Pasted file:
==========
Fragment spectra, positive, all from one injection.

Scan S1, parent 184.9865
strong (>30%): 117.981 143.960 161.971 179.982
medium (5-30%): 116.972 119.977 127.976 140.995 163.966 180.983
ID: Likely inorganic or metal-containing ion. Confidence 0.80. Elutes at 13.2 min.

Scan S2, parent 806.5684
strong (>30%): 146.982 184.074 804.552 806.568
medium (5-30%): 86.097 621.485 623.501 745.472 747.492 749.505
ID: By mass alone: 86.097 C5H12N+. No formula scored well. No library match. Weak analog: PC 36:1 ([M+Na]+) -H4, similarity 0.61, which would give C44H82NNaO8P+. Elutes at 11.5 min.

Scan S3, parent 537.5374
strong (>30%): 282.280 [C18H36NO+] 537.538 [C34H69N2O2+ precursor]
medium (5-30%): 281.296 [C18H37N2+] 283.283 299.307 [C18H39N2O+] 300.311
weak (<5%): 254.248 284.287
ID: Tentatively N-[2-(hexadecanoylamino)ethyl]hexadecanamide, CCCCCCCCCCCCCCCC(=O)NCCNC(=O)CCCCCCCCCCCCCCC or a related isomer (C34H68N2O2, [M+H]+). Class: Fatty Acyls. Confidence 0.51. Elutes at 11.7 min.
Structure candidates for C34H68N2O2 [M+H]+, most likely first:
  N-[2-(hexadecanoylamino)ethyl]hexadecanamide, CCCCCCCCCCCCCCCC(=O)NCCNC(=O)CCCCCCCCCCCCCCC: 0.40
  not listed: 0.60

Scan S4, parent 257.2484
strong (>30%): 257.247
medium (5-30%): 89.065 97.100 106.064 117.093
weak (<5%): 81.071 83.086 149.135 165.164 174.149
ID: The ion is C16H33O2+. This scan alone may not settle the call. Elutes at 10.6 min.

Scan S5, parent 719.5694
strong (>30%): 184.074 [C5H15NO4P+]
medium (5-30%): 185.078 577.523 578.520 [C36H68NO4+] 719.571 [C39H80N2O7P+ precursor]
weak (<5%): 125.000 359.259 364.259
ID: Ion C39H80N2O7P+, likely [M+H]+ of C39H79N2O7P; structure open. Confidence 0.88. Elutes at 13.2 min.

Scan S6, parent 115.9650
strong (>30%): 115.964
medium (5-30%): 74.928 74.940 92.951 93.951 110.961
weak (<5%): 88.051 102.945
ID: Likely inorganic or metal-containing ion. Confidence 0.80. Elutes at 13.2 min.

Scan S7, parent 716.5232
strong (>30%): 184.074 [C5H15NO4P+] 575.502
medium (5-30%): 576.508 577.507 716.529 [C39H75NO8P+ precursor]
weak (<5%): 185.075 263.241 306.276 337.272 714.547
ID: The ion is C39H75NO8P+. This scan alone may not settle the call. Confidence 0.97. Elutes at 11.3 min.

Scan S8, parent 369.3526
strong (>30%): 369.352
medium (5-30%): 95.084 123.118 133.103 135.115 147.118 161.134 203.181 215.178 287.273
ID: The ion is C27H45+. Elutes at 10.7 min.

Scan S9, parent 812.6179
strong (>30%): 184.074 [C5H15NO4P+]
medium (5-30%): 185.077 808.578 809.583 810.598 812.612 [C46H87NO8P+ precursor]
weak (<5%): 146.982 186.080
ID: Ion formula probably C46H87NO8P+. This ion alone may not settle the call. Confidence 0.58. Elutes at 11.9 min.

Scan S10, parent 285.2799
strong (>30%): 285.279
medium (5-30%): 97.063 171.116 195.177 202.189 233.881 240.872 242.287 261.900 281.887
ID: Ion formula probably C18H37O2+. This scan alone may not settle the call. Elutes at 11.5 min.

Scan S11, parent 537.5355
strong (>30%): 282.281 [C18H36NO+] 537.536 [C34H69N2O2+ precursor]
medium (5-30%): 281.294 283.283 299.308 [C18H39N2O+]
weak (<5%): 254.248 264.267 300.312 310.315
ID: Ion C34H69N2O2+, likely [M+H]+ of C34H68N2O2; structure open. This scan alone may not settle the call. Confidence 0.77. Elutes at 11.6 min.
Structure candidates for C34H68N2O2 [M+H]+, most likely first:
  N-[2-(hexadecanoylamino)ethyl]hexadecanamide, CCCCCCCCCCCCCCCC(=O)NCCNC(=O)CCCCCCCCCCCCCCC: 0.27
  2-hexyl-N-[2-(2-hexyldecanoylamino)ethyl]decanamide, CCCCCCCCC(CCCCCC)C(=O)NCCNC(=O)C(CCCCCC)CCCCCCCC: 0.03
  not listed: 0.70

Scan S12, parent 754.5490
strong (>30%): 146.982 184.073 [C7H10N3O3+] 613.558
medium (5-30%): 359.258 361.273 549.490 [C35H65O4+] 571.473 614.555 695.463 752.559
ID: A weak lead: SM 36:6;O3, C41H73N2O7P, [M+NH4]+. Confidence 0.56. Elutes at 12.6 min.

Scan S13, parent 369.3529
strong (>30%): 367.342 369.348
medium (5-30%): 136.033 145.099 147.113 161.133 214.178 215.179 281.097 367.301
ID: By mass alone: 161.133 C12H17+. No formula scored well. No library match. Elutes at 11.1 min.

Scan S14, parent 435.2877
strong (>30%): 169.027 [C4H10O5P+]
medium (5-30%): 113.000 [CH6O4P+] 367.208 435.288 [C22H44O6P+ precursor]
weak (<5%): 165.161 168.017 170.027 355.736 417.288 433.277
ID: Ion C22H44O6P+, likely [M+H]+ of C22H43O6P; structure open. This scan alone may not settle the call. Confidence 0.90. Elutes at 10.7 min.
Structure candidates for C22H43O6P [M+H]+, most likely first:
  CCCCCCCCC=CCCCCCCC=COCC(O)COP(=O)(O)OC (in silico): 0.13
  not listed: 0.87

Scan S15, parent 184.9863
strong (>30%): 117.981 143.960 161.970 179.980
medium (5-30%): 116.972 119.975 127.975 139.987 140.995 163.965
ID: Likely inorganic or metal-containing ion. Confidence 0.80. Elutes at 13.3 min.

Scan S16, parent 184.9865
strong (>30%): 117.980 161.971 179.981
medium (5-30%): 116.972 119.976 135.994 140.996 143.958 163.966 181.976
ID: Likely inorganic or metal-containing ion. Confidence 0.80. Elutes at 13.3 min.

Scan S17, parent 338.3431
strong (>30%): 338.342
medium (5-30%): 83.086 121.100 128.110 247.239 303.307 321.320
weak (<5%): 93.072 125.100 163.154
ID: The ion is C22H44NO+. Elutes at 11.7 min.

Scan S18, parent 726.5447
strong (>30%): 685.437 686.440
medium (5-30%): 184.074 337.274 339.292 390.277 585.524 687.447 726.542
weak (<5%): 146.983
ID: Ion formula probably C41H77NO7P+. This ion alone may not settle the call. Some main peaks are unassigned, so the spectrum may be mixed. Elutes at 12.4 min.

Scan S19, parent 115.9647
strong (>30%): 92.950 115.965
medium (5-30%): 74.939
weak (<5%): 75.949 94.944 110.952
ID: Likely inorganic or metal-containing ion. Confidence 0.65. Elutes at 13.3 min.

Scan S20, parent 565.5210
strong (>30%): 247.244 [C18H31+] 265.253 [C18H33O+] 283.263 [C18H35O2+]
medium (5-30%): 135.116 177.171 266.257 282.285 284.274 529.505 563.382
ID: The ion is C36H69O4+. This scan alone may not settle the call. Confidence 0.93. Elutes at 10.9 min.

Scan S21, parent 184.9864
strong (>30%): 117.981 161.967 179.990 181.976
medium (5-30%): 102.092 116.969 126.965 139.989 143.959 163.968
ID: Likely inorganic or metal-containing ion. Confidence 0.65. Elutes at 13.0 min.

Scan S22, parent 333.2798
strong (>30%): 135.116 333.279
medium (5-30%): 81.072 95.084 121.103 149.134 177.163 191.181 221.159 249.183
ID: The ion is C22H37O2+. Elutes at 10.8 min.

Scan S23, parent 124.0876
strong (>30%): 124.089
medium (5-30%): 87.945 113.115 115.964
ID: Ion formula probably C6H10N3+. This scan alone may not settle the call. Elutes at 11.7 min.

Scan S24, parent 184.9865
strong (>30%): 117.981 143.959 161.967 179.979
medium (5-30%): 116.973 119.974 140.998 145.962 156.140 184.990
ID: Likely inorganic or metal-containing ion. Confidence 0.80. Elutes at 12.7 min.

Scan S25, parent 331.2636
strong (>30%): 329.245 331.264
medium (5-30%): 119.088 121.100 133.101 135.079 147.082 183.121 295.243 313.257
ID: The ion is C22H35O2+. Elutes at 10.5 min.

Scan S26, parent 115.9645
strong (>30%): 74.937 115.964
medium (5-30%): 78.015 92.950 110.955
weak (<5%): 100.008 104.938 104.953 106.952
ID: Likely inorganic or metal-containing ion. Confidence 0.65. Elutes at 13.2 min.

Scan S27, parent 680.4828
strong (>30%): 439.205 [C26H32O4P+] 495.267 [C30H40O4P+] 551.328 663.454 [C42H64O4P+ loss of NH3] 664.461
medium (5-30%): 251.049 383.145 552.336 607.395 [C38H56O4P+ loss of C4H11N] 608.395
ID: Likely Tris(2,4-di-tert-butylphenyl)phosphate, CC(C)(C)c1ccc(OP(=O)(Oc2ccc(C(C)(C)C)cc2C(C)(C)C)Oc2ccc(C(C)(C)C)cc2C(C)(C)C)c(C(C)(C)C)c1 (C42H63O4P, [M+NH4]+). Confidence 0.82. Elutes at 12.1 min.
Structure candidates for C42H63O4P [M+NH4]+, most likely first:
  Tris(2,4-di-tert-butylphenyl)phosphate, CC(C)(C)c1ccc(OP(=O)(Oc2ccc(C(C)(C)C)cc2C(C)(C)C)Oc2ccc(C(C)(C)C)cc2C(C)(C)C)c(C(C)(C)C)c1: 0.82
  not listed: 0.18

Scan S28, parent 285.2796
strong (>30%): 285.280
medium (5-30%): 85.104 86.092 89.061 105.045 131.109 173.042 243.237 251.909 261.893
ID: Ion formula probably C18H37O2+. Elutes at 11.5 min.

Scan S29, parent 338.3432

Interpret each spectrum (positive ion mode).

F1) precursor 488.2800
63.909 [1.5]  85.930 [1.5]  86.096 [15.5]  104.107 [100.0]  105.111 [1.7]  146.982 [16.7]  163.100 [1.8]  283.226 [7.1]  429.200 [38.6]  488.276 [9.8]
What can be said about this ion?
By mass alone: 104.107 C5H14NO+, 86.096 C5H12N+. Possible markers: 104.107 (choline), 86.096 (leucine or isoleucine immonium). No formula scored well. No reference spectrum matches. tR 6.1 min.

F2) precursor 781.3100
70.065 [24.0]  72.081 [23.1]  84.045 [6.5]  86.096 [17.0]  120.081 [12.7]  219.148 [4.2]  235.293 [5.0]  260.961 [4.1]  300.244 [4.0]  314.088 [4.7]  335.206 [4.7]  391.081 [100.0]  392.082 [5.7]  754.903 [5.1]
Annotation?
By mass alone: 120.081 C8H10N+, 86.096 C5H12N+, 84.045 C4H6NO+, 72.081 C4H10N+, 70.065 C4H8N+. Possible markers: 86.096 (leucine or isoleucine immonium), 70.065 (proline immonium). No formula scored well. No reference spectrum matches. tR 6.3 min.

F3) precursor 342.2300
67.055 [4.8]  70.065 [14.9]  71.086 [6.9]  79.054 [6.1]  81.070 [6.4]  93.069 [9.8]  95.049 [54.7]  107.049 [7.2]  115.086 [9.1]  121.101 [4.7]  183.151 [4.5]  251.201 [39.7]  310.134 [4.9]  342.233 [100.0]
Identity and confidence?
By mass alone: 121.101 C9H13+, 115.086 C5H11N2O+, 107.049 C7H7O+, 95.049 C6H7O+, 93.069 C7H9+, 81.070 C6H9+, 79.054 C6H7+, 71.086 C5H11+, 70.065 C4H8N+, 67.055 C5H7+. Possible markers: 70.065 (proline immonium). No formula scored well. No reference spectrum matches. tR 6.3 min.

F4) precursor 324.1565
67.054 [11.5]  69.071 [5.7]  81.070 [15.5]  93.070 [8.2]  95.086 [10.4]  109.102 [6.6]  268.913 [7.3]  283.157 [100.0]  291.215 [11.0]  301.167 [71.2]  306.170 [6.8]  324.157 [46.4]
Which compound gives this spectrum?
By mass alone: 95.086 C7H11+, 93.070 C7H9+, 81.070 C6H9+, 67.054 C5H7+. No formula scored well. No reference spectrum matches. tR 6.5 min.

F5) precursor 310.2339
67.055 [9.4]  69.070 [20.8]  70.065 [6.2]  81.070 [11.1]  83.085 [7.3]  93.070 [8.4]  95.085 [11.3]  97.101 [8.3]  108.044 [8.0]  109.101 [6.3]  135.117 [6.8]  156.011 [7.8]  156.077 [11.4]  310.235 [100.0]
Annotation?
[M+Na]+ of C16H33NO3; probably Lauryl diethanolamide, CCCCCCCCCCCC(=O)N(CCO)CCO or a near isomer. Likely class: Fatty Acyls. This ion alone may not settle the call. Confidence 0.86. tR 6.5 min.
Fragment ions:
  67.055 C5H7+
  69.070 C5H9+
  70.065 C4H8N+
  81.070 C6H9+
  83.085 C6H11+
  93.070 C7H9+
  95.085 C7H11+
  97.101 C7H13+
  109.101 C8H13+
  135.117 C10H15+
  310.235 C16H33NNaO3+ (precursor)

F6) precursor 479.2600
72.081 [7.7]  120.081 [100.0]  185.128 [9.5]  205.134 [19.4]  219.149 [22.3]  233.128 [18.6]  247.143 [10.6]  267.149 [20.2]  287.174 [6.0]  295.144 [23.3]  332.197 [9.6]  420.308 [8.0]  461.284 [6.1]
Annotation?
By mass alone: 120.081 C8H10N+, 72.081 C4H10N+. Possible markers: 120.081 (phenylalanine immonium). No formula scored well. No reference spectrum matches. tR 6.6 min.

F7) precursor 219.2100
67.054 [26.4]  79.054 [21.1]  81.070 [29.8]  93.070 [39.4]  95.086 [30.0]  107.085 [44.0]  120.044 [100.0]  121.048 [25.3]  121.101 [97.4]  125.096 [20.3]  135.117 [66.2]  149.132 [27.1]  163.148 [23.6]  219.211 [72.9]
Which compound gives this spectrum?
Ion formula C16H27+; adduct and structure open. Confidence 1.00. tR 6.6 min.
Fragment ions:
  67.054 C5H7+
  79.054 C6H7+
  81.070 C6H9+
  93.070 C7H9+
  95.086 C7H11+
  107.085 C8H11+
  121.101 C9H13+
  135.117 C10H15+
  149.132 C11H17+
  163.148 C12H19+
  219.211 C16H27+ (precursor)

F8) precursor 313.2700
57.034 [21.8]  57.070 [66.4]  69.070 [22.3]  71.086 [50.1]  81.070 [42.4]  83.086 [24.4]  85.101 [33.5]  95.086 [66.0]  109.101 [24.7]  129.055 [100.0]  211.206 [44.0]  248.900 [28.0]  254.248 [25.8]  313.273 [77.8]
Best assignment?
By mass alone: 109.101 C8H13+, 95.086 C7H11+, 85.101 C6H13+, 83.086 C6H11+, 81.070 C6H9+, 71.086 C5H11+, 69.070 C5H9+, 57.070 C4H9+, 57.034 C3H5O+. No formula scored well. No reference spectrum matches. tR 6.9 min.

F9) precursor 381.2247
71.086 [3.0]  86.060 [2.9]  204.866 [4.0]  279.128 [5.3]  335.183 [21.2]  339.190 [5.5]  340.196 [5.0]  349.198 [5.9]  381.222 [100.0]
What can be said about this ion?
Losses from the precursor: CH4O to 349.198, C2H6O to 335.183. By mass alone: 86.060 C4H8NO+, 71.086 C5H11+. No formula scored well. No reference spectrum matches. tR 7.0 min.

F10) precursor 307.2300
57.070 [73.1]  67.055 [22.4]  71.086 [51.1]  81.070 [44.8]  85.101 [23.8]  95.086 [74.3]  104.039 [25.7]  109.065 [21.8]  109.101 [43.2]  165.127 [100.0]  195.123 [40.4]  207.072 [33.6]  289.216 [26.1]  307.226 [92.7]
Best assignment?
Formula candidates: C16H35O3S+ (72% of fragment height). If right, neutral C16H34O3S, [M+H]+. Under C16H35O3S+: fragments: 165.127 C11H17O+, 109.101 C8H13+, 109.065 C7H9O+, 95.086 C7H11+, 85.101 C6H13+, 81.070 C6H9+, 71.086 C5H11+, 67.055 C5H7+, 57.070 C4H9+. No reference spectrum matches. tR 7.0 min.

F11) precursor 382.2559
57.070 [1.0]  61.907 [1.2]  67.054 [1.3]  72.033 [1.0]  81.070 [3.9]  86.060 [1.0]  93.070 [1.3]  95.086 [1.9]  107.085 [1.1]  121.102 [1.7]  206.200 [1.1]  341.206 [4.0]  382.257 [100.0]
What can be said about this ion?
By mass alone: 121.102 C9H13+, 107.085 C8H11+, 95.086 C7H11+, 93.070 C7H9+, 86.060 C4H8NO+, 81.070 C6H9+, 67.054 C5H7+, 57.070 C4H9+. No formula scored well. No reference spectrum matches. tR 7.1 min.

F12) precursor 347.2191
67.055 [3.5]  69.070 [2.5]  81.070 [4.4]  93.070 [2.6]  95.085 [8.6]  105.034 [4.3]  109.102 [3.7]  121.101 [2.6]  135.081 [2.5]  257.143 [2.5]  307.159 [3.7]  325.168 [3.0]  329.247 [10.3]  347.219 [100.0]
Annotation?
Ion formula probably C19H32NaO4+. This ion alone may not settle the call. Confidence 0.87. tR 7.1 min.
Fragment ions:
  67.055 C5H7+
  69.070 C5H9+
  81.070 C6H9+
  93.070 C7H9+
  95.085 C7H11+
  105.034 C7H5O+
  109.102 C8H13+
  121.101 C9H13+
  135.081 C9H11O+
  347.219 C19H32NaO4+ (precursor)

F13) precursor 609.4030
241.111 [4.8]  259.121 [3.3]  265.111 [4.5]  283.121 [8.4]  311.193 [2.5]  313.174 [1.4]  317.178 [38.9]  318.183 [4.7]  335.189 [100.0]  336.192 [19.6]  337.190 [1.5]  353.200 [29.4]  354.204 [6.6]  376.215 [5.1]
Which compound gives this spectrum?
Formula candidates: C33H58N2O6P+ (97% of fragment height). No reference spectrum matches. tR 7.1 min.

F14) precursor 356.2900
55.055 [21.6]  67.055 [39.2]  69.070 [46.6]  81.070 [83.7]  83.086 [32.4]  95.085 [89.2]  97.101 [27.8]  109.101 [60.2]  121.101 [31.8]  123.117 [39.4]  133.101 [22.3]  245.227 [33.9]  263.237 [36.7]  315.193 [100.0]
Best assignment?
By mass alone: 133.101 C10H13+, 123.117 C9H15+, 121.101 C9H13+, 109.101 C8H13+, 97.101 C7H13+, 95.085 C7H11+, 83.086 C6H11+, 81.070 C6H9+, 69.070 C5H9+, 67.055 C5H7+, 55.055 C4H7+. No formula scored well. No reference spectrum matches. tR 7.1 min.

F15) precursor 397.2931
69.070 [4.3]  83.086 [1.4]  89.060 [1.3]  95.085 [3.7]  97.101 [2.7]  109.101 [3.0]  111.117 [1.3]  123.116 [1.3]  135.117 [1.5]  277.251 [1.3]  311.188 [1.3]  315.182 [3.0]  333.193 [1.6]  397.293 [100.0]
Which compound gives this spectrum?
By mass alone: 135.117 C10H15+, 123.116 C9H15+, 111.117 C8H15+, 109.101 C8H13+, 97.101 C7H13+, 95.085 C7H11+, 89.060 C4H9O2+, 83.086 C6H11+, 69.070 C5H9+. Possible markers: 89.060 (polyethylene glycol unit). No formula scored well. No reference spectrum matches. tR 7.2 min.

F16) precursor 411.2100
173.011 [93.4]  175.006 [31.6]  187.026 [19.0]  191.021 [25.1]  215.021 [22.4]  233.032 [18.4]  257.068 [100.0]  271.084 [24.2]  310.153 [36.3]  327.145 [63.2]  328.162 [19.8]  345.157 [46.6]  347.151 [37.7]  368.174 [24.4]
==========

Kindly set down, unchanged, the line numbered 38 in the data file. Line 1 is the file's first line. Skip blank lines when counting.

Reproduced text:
Scan S8, parent 369.3526